Horse racing in Wales
Horse racing in Wales has a long tradition dating back to the 18th century. Wales has held flat racing, National Hunt and harness racing, and presently has three racecourses, at Chepstow, Bangor-on-Dee and Ffos Las. The Welsh National is held annually at Chepstow between Christmas and New Year and is the highlight of the Welsh racing calendar.
Organised horse racing in Wales originated with the gentry and aristocracy and among the earliest organised racing were point-to-point meetings. By 1833 there were internationally recognised flat races at many locations around the country, including Cowbridge, Haverfordwest, Conwy, Aberystwyth, Brecon and Wrexham. The Cowbridge races were very popular and attracted entries from as far away as Yorkshire. Steeplechasing began at Bangor-on-Dee racecourse in the 1850s and is still a racecourse to this day.
When diarist John Byng in 1787 mentioned that he was passing 'not far from Cowbridge race ground' he was acknowledging the fame of the race meetings, which had grown from a family occasion into 'the Glamorgan races'. Early races were the scene of heavy betting and attracted other entertainments as diverse as exclusive balls, pig racing and prostitution. This brought large crowds to races and a mingling of the social classes though the sport itself remained in the control of the gentry. The Welsh gentry used horseracing to integrate themselves with their English counterparts, to gain a place for themselves in an elite British culture. In the mid and later 19th century there was growing pressure from religious quarters due to what was seen as the immoral and drunkenly behaviour that accompanied race days. This led to the Wrexham Races being abandoned between 1862 and 1890.
The 20th century saw the Welsh working class embrace the sport, mainly due to newspaper coverage and the spread of off-course betting. 1926 saw the opening of Chepstow Racecourse at St Arvans, and although remaining on the margins of British horseracing until the opening of the Severn Bridge in 1966, it is now the country's premier course. Chepstow holds the Welsh National, which is held annually between Christmas and New Year. Due to the growth of other leisure activities and the cost of keeping and breeding horse, flat and national hunt racing went into long-term decline in Wales from the middle of the 19th century. From the middle of the 20th century most of the country's racecourses had closed. Today only three racecourses survive in Wales, Chepstow, Bangor-on-Dee and Ffos Las which was opened in 2009.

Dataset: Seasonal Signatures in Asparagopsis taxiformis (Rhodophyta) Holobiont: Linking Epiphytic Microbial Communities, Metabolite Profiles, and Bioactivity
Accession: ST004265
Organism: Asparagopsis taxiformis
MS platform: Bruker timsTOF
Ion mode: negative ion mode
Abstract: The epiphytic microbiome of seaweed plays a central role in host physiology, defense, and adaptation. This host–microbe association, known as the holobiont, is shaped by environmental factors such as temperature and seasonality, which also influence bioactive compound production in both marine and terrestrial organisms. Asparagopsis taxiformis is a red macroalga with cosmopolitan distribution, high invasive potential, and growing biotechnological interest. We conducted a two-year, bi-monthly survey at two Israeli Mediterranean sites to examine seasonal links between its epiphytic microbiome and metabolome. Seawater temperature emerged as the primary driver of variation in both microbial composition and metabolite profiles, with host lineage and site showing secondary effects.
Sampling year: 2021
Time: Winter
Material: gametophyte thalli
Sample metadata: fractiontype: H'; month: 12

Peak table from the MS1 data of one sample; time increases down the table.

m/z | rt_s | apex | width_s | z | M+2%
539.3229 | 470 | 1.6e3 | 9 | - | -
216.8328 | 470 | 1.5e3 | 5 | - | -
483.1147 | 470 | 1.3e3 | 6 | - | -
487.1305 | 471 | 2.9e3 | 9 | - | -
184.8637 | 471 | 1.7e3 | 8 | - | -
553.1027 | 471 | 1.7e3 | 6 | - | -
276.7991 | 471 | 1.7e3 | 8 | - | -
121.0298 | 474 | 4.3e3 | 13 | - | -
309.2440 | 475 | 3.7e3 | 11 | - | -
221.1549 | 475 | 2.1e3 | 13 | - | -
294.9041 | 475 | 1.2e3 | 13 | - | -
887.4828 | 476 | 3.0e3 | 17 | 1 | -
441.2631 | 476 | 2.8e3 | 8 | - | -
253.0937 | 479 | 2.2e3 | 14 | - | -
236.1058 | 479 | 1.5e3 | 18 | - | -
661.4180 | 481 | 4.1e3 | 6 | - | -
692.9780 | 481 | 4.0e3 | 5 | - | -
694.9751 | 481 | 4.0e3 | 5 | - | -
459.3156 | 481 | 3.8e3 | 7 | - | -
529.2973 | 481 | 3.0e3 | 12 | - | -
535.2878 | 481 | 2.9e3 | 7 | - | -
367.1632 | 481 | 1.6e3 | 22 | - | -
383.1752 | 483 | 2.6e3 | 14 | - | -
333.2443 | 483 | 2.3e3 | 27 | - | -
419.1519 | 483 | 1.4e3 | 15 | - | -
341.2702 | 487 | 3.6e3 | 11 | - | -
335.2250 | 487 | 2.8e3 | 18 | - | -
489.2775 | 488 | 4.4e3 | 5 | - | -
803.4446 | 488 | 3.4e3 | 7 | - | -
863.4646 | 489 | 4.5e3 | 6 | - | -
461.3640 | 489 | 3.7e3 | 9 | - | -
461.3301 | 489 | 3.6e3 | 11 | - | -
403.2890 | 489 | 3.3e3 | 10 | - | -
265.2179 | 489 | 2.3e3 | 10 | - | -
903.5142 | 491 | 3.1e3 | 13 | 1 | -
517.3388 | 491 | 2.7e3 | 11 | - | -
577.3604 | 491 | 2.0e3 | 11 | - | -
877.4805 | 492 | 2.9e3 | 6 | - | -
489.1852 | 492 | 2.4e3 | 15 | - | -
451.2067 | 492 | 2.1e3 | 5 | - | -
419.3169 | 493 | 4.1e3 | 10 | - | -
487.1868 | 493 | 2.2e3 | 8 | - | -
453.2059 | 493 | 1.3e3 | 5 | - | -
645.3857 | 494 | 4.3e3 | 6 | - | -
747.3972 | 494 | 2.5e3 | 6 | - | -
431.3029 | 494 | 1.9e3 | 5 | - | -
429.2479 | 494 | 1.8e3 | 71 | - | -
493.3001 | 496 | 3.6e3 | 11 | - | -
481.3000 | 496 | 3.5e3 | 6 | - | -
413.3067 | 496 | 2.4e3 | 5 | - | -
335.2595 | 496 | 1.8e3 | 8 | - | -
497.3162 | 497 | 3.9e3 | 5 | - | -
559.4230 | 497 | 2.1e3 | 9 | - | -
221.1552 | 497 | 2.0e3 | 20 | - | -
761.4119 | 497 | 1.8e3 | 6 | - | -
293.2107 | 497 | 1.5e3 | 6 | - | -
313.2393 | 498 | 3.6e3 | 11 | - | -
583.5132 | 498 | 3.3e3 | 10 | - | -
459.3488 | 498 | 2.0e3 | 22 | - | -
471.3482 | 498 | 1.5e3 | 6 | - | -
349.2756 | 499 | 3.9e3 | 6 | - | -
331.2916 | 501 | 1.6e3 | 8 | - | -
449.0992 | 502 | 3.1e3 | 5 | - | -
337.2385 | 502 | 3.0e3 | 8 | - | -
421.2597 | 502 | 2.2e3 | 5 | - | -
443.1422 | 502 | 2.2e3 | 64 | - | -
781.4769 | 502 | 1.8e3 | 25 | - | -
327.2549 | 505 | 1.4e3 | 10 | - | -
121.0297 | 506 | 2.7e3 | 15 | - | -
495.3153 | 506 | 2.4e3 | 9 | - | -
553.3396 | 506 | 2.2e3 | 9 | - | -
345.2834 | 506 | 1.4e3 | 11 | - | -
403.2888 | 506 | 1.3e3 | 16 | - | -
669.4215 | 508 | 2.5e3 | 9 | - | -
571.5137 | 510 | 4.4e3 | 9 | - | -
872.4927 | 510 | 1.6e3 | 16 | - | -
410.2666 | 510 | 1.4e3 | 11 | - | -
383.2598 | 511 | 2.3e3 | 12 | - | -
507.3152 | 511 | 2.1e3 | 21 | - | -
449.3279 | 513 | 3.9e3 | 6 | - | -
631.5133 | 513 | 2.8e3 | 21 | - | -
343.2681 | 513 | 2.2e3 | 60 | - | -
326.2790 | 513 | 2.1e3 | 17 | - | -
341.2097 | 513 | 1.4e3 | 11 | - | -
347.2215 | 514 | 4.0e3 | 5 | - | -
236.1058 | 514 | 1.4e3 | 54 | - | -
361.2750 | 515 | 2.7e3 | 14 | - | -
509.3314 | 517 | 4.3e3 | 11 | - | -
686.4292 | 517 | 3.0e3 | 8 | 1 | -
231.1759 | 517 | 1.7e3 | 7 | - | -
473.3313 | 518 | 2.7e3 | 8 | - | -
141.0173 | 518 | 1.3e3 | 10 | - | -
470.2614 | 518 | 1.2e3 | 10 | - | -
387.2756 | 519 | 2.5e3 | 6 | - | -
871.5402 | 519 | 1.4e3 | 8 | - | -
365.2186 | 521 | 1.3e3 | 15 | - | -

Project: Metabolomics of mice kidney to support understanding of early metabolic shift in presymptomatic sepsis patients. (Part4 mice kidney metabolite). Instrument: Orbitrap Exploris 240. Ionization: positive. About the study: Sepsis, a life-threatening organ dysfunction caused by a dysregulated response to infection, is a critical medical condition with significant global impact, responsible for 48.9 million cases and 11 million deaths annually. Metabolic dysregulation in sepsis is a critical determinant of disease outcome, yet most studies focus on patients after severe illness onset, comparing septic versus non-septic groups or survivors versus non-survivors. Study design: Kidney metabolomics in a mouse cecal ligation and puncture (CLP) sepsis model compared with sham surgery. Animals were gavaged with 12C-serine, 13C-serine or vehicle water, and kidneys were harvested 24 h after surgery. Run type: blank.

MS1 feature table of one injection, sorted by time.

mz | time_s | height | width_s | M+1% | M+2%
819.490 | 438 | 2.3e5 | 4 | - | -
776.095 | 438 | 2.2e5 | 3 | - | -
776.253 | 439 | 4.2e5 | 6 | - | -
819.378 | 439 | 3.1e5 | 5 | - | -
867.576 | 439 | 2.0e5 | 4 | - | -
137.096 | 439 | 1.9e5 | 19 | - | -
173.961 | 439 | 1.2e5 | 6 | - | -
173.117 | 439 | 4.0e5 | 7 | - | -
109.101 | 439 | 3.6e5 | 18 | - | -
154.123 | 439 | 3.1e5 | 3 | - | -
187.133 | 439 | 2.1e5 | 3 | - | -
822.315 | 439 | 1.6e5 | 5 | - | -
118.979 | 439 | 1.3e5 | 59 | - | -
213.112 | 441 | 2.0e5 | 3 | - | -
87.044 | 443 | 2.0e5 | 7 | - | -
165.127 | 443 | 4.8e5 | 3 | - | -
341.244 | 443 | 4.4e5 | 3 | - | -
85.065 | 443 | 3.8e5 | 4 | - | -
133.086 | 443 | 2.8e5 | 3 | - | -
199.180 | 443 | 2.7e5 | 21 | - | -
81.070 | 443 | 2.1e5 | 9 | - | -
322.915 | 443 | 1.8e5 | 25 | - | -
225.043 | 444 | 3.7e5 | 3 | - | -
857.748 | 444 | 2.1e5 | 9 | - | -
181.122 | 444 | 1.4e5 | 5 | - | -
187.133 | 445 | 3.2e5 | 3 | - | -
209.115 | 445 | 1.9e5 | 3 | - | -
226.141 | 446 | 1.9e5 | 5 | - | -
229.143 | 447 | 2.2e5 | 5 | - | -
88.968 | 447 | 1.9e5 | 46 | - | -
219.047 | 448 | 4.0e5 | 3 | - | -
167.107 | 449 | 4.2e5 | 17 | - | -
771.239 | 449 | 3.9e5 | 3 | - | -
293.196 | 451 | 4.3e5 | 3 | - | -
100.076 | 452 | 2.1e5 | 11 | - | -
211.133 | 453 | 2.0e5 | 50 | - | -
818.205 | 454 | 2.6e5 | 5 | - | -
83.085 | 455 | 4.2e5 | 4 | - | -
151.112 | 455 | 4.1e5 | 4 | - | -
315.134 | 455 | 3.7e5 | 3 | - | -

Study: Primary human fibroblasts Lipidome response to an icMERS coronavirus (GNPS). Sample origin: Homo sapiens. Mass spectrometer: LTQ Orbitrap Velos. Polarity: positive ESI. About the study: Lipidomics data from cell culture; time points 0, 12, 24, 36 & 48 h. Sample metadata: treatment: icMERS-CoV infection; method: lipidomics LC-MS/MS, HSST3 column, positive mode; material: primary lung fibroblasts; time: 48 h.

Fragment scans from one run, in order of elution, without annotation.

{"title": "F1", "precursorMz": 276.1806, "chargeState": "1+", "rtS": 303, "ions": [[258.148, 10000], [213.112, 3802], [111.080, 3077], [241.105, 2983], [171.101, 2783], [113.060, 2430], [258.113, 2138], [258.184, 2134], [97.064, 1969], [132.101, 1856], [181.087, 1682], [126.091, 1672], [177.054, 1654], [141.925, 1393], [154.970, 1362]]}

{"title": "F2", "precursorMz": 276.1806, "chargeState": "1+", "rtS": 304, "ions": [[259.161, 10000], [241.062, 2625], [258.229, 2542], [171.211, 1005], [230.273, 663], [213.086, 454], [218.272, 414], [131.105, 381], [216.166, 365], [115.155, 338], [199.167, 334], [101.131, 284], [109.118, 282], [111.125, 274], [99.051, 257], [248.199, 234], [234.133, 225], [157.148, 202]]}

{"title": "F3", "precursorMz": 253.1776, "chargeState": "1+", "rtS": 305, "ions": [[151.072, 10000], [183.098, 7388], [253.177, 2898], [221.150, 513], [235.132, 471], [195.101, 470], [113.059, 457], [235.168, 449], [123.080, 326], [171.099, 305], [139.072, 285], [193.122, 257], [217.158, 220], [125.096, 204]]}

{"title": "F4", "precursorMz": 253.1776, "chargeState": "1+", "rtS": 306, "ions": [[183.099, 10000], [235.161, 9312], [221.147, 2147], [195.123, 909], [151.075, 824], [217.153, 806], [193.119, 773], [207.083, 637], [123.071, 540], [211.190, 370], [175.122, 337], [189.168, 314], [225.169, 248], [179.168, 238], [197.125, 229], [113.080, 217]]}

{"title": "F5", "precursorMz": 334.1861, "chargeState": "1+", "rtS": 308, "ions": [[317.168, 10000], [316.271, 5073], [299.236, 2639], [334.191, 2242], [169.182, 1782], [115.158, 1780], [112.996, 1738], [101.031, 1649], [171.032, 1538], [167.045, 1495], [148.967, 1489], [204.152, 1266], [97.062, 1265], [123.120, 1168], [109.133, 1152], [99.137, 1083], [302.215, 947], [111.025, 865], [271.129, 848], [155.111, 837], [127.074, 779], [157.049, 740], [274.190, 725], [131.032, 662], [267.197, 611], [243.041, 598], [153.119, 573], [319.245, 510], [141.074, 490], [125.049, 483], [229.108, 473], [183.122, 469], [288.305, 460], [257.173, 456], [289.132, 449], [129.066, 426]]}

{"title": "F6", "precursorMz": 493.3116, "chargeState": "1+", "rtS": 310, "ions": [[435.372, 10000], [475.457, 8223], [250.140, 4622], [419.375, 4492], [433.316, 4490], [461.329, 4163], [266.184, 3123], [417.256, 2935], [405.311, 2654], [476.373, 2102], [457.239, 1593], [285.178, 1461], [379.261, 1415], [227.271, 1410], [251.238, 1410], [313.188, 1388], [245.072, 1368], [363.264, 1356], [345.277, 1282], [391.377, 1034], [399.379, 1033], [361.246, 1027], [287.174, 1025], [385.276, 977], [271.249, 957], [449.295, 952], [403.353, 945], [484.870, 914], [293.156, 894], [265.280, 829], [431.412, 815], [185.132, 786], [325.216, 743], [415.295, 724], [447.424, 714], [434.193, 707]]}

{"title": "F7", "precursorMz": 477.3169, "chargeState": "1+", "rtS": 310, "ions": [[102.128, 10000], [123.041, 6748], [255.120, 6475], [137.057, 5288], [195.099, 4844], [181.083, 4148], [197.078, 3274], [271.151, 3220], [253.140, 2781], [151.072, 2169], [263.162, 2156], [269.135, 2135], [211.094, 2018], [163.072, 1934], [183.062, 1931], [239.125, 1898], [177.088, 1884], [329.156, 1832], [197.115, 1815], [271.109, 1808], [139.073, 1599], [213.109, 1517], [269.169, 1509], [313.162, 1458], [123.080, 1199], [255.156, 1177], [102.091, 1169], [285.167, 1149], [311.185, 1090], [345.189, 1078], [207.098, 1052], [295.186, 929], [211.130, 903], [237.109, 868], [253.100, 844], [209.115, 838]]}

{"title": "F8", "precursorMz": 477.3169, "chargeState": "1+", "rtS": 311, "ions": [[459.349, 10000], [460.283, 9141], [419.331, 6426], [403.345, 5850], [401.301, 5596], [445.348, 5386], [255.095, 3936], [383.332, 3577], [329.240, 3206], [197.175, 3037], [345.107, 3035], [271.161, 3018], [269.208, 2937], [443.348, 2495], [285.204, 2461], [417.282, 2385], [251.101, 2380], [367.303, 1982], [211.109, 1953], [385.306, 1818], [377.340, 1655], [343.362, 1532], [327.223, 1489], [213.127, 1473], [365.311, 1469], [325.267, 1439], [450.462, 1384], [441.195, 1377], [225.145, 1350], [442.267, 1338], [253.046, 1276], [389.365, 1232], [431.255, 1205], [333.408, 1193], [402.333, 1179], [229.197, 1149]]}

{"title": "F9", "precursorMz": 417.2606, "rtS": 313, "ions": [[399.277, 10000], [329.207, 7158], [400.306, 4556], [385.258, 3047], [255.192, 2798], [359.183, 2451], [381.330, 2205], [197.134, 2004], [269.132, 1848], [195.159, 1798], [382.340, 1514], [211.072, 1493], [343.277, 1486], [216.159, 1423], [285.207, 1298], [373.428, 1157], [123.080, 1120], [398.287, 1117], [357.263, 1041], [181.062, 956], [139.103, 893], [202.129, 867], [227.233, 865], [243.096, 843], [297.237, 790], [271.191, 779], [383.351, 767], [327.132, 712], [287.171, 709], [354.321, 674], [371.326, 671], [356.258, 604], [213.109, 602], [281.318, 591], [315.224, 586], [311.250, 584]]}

A popular, if unusual, form of horseracing in Wales is harness racing, known in Wales as 'trotting'. The sport involves horses racing at a non-galloping gait while being driven by men or women poised on two wheeled 'sulkies'. The sport grew in Wales in the late 19th century, originally involving Welsh cobs competing along roads. As the popularity of the sport rose, the races were transferred to grass tracks and 'standard bred' horses were imported from America to replace the native breeds. The oldest trotting meet in Wales is the Llangadog which has been held every Easter Monday since 1884. In 1990, 'Tir Prince' an American-style raceway was opened in Towyn which now holds 13 races a year, many of which are shown on Welsh language television channel S4C on its programme Rasus. Tregaron Trotting Club is host to the biggest festival of harness racing in the UK, an annual three day meeting on the last weekend in August.
Notable Welsh jockeys
Wales has produced several jockeys of note, including Jack Anthony who won the Grand National on three occasions (1911, 1915 and 1920), Hywel Davies who won it in 1985 and Carl Llewellyn who won the race in 1992 and again in 1998. Another notable Welsh jockey was Dick Francis, who was British jump racing Champion Jockey in the 1953-54 season and was famous for riding Devon Loch when the horse slipped close to the winning post when leading the 1956 Grand National. In retirement Francis became a best-selling author of crime novels set in the racing world.
Racehorse training in Wales
Two horses trained in Wales have won Britain's premier steeplechase, the Cheltenham Gold Cup; Patron Saint in 1928 and Norton's Coin in 1990. Norton's Coin, at 100-1, is the longest-priced winner of the race and won in a then-record time. He was trained by his owner, Sirrel Griffiths, a dairy farmer from Nantgaredig in Carmarthenshire.
In the first decade of the 21st century, several trainers based in Wales have made an impact in National Hunt racing. Evan Williams, based in the Vale of Glamorgan, and Peter Bowen from Pembrokeshire have established themselves as successful trainers while Tim Vaughan, also from the Vale of Glamorgan, has started out on a training career with some success. Nigel Twiston-Davies, trainer of two Grand National winners and Imperial Commander, the 2010 Cheltenham Gold Cup winner, is Welsh, although his training stables are in England.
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- Davies (2008) p. 377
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